You might think that people going missing is a rare occurrence most people don’t need to worry about but it is actually quite common. According to official statistics, a person goes missing in the UK every 2 minutes.
Not everyone who goes missing will disappear permanently and most people will be found within a short time particularly with the ability to reach more people on social media with appeals and so on.
For some families, however, a person will go missing and never be found and this is the sad outcome in 3% of missing person cases. This causes a great deal of distress for those families and for husbands and wives who may be left to pick up the pieces as well as continue to look after their families.
Financial affairs will need to be settled in addition to life insurance and so on. Prior to the introduction of new laws introduced in 2014, the process could have been described as difficult at best when marital status and the rights to receive a pay outs on insurance were brought into question.
The Presumption of Death Act 2013 came into force in the UK in 2014 to help families cope better when a family member was missing or presumed dead. The act applies when a person is thought to have died or there has been nothing to suggest that the person has been alive for 7 years.
The recent engagement of Prince Harry and the actress Meghan Markle has attracted much attention in the media. The wedding is set for the Spring when the eyes of the world will once again be on the UK.
Alongside all the romance that goes with this occasion some will be wondering id the couple have a pre-nup in place. This is something the general public will never know even if they do get to enjoy seeing the spectacular ceremony when the day arrives.
Pre-nups are of course common amongst the rich and famous and any couple that doesn’t have one in place before their wedding can run the risk of having to share all their assets and wealth during a divorce and in some cases even more than that.
While it would be unthinkable that ordinary people would go to the length of a pre-nup, today the reality is different. People tend to marry later in life these days and many will have accumulated property and other assets before meeting their partner.
It might kill the romance to be pulling out forms to sign prior to a wedding but it is the only way to protect wealth if the relationship ends in divorce in the future.
Unpaid child maintenance backlog in the UK is at £3.8bn. At present, if a parent owes maintenance, payment can only be taken from a bank account held in their sole name. The government has stated that a ‘small minority’ are avoiding payments by opening a joint account with their new partner.
From early 2018, the Child Maintenance Service will have the power to recover child maintenance arrears from a bank account that is held in the joint names of a parent who is required to pay child maintenance and another person.
The Department for Work and Pensions has said that safeguards will be put in place when deducting funds from a joint account. One of these safeguards is that money will only be taken from a joint account when the paying parents does not have their own bank account or if there is not enough money in their own account. Bank statements will also be analysed to establish which funds belong to the paying parent and both named account holders will have a right to make their case before any money is taken.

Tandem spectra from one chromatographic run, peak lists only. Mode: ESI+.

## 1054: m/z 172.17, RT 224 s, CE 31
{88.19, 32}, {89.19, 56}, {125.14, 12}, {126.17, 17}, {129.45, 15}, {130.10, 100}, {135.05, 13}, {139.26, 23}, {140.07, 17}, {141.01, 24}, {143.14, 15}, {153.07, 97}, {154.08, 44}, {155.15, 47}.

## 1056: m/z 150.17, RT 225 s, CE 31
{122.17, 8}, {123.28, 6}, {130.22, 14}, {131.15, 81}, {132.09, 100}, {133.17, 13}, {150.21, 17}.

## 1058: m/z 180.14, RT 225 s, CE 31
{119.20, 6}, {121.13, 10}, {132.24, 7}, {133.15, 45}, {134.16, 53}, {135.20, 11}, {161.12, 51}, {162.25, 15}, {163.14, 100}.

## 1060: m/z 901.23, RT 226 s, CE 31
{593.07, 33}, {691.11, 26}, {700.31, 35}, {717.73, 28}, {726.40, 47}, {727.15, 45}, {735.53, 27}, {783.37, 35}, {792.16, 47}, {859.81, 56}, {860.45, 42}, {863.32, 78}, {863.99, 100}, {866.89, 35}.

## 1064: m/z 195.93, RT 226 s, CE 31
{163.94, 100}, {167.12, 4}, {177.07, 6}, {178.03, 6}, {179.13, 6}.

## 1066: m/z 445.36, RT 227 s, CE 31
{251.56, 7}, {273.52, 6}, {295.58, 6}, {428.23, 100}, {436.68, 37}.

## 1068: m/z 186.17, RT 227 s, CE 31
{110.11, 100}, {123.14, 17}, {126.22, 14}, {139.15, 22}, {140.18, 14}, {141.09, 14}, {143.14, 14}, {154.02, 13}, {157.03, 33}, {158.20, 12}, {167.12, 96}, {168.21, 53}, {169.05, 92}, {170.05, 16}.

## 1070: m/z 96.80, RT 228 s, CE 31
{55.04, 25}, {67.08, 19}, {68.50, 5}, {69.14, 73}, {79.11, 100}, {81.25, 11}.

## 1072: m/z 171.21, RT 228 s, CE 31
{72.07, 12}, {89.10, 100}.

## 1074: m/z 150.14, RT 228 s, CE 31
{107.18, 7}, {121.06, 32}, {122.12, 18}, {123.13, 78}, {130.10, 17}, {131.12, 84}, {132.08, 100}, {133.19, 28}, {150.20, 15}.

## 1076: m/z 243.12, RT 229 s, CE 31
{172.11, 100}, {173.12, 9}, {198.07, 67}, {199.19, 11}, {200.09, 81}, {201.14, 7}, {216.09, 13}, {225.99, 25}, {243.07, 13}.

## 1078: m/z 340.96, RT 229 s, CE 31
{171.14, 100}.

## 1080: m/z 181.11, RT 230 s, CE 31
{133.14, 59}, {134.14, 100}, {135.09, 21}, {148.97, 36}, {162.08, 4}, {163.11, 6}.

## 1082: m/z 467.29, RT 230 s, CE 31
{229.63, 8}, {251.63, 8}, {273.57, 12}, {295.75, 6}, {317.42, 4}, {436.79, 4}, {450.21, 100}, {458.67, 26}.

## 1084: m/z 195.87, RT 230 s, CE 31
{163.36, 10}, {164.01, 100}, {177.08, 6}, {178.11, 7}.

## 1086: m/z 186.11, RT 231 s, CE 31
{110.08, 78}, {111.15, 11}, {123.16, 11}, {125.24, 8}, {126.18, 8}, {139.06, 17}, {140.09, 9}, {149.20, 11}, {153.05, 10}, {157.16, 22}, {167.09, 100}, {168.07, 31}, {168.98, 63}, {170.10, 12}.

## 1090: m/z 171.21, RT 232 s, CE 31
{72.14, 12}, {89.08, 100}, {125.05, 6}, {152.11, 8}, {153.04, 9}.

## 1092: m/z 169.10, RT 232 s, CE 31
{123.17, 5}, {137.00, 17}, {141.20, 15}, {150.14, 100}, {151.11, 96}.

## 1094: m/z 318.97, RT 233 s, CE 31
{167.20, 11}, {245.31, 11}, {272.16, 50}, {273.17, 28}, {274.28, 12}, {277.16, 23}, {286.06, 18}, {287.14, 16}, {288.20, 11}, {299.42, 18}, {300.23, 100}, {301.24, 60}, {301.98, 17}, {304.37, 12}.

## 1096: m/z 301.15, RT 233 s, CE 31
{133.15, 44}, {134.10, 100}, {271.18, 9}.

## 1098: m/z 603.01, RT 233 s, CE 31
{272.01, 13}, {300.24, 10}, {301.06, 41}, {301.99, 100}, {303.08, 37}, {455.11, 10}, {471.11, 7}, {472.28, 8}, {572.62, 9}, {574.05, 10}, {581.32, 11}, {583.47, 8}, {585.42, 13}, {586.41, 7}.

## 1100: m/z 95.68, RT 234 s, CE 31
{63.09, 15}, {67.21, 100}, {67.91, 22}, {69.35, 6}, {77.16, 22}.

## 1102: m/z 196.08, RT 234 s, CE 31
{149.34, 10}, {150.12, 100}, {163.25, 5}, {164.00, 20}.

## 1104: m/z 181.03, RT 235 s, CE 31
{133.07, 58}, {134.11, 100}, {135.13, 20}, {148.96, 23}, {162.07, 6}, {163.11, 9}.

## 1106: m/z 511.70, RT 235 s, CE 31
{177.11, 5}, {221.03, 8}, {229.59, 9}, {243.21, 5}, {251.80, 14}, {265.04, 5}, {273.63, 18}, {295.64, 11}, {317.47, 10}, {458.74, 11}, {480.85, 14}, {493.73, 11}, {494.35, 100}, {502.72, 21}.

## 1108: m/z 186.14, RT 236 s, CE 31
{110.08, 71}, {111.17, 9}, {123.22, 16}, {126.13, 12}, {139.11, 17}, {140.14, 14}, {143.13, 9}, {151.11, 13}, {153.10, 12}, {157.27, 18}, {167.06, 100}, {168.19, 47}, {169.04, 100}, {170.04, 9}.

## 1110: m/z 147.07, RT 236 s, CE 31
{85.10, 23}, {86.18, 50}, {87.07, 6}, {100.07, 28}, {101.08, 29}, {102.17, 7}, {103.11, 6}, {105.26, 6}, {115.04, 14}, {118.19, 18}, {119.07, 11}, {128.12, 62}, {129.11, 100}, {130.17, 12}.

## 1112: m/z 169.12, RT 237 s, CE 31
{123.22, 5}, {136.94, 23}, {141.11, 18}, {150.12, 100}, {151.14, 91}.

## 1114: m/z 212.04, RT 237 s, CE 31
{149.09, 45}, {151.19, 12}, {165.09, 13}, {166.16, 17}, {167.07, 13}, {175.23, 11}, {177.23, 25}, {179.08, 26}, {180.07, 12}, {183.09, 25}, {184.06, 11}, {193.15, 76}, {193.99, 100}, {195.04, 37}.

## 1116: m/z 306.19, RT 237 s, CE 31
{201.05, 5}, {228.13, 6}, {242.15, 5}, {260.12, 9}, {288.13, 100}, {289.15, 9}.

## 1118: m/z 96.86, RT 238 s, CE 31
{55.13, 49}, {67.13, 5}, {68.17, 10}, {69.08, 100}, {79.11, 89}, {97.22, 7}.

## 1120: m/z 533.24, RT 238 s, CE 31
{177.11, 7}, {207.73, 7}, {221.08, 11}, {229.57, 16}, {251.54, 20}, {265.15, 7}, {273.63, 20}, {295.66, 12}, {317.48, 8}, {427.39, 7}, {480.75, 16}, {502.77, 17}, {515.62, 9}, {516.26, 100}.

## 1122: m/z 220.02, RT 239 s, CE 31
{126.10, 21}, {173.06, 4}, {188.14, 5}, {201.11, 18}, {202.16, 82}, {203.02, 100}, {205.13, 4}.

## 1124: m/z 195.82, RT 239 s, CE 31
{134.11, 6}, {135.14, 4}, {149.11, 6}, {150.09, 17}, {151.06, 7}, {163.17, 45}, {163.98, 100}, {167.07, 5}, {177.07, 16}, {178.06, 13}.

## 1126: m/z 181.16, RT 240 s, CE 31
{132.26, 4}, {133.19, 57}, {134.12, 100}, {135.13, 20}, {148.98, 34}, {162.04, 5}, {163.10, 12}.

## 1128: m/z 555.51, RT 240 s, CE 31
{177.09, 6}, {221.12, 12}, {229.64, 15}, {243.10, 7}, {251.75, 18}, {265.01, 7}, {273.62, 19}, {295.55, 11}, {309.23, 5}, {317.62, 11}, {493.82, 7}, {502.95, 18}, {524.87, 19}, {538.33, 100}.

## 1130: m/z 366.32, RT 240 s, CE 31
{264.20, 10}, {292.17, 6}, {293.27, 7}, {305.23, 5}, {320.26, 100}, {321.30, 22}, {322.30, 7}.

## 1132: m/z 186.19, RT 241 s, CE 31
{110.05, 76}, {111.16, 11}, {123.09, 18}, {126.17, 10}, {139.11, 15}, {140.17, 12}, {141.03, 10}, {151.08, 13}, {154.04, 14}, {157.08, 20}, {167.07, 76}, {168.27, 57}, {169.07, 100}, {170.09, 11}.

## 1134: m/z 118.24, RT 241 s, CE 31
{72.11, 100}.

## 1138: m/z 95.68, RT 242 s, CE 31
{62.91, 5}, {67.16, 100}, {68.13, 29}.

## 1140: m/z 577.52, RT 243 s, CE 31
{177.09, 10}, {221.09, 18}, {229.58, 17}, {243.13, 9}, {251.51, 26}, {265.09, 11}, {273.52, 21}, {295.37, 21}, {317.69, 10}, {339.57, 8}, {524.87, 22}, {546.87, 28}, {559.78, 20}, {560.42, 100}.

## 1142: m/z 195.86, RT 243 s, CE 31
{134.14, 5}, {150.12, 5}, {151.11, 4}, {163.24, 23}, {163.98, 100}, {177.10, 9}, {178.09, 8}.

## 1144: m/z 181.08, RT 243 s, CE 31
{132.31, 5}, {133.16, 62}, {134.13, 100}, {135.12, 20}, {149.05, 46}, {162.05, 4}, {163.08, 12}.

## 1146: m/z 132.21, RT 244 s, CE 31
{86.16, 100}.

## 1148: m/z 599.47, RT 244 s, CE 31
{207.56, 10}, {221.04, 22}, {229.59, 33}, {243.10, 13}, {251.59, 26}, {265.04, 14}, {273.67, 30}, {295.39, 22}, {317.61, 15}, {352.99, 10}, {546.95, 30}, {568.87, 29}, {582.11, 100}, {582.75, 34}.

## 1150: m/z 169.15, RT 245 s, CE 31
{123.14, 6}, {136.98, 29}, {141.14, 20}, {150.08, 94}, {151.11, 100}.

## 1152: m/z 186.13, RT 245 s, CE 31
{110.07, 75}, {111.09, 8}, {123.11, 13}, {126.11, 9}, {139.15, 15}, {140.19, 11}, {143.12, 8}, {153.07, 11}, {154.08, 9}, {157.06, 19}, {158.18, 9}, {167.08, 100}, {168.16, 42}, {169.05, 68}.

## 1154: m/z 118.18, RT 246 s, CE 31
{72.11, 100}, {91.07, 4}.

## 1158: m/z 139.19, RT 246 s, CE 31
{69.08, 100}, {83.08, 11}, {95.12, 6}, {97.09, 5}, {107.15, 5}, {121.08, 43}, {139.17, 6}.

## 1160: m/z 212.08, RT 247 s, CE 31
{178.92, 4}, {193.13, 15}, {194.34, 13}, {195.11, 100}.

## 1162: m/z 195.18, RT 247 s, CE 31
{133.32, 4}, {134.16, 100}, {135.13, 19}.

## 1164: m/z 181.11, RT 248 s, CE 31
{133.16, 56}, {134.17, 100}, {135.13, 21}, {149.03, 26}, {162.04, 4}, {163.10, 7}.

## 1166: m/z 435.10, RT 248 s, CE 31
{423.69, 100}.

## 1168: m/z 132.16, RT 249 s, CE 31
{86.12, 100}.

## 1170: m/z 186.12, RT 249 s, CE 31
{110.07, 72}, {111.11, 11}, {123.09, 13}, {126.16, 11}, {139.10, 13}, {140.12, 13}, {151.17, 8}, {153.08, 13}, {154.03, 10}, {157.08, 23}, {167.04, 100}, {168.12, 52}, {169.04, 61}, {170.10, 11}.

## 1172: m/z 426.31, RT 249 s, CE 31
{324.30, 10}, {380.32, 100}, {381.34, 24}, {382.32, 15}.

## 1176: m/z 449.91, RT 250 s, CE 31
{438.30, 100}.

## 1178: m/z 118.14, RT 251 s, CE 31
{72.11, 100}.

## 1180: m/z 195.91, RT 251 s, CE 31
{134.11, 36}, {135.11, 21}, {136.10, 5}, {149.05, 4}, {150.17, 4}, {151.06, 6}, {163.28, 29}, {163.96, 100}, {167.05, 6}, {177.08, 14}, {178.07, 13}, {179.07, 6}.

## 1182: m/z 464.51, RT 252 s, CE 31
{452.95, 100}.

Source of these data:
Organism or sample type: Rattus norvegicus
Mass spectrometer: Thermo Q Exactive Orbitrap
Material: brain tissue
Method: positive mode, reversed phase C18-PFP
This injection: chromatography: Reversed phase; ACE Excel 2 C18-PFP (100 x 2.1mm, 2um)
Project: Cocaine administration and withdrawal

The Minister for Family Support, Housing and Child Maintenance has stated ‘Our priority is for children to get the support they need. Only a small minority of parents try to cheat their way out of paying towards their children and this new power will tackle those who do’.
Securing child maintenance payments from a former partner can be difficult. Please contact a member of our team today on 0161 927 3118 to discuss your situation.
Under UK law, the woman who gives birth to a child is automatically considered the child’s legal parent until the intended parents have obtained a parental order. A parental order gives the new parents parental and legal responsibility for the child and removes the surrogate’s parental and legal rights.
The Human Fertilisation and Embryology Act 2008 (HFEA) governs surrogacy and specifies that applicants can only obtain a parental order if they are a couple living together as partners in an enduring family relationship or spouses.
Whilst it is possible for single parents to enter into surrogacy agreements, under the HFEA, once the child is born they will not be able to obtain a parental order providing them with parental and legal rights for the child.
Since the case of Re Z(A Child)  last year, there has been widespread support for this situation to change. In the case of Re Z (A Child), despite the fact a single father had been able to obtain a judgment extinguishing the surrogate mother’s rights in the USA, he was unable to apply for a parental order in the UK. In giving judgment, Sir James Munby made a declaration that the HFEA was incompatible with Article 14 (no discrimination) and Article 8 (the right to respect for private and family life) of the European Convention on Human Rights.
A remedial order has been put before UK Parliament which, if passed, will give single people the same rights as couples to become the legal parents of their surrogate-born children.
The remedial order is currently being considered by Parliament within the 60 day consideration period and is expected to be passed within 4 to 6 months. Once passed, it will apply to future applications for parental orders however there will be a one-off six-month period in which families can apply retrospectively if they were unable to do so before.
If you have any questions in respect of surrogacy arrangements please do not hesitate to contact a member of our specialist Family Law team today on 0161 927 3118.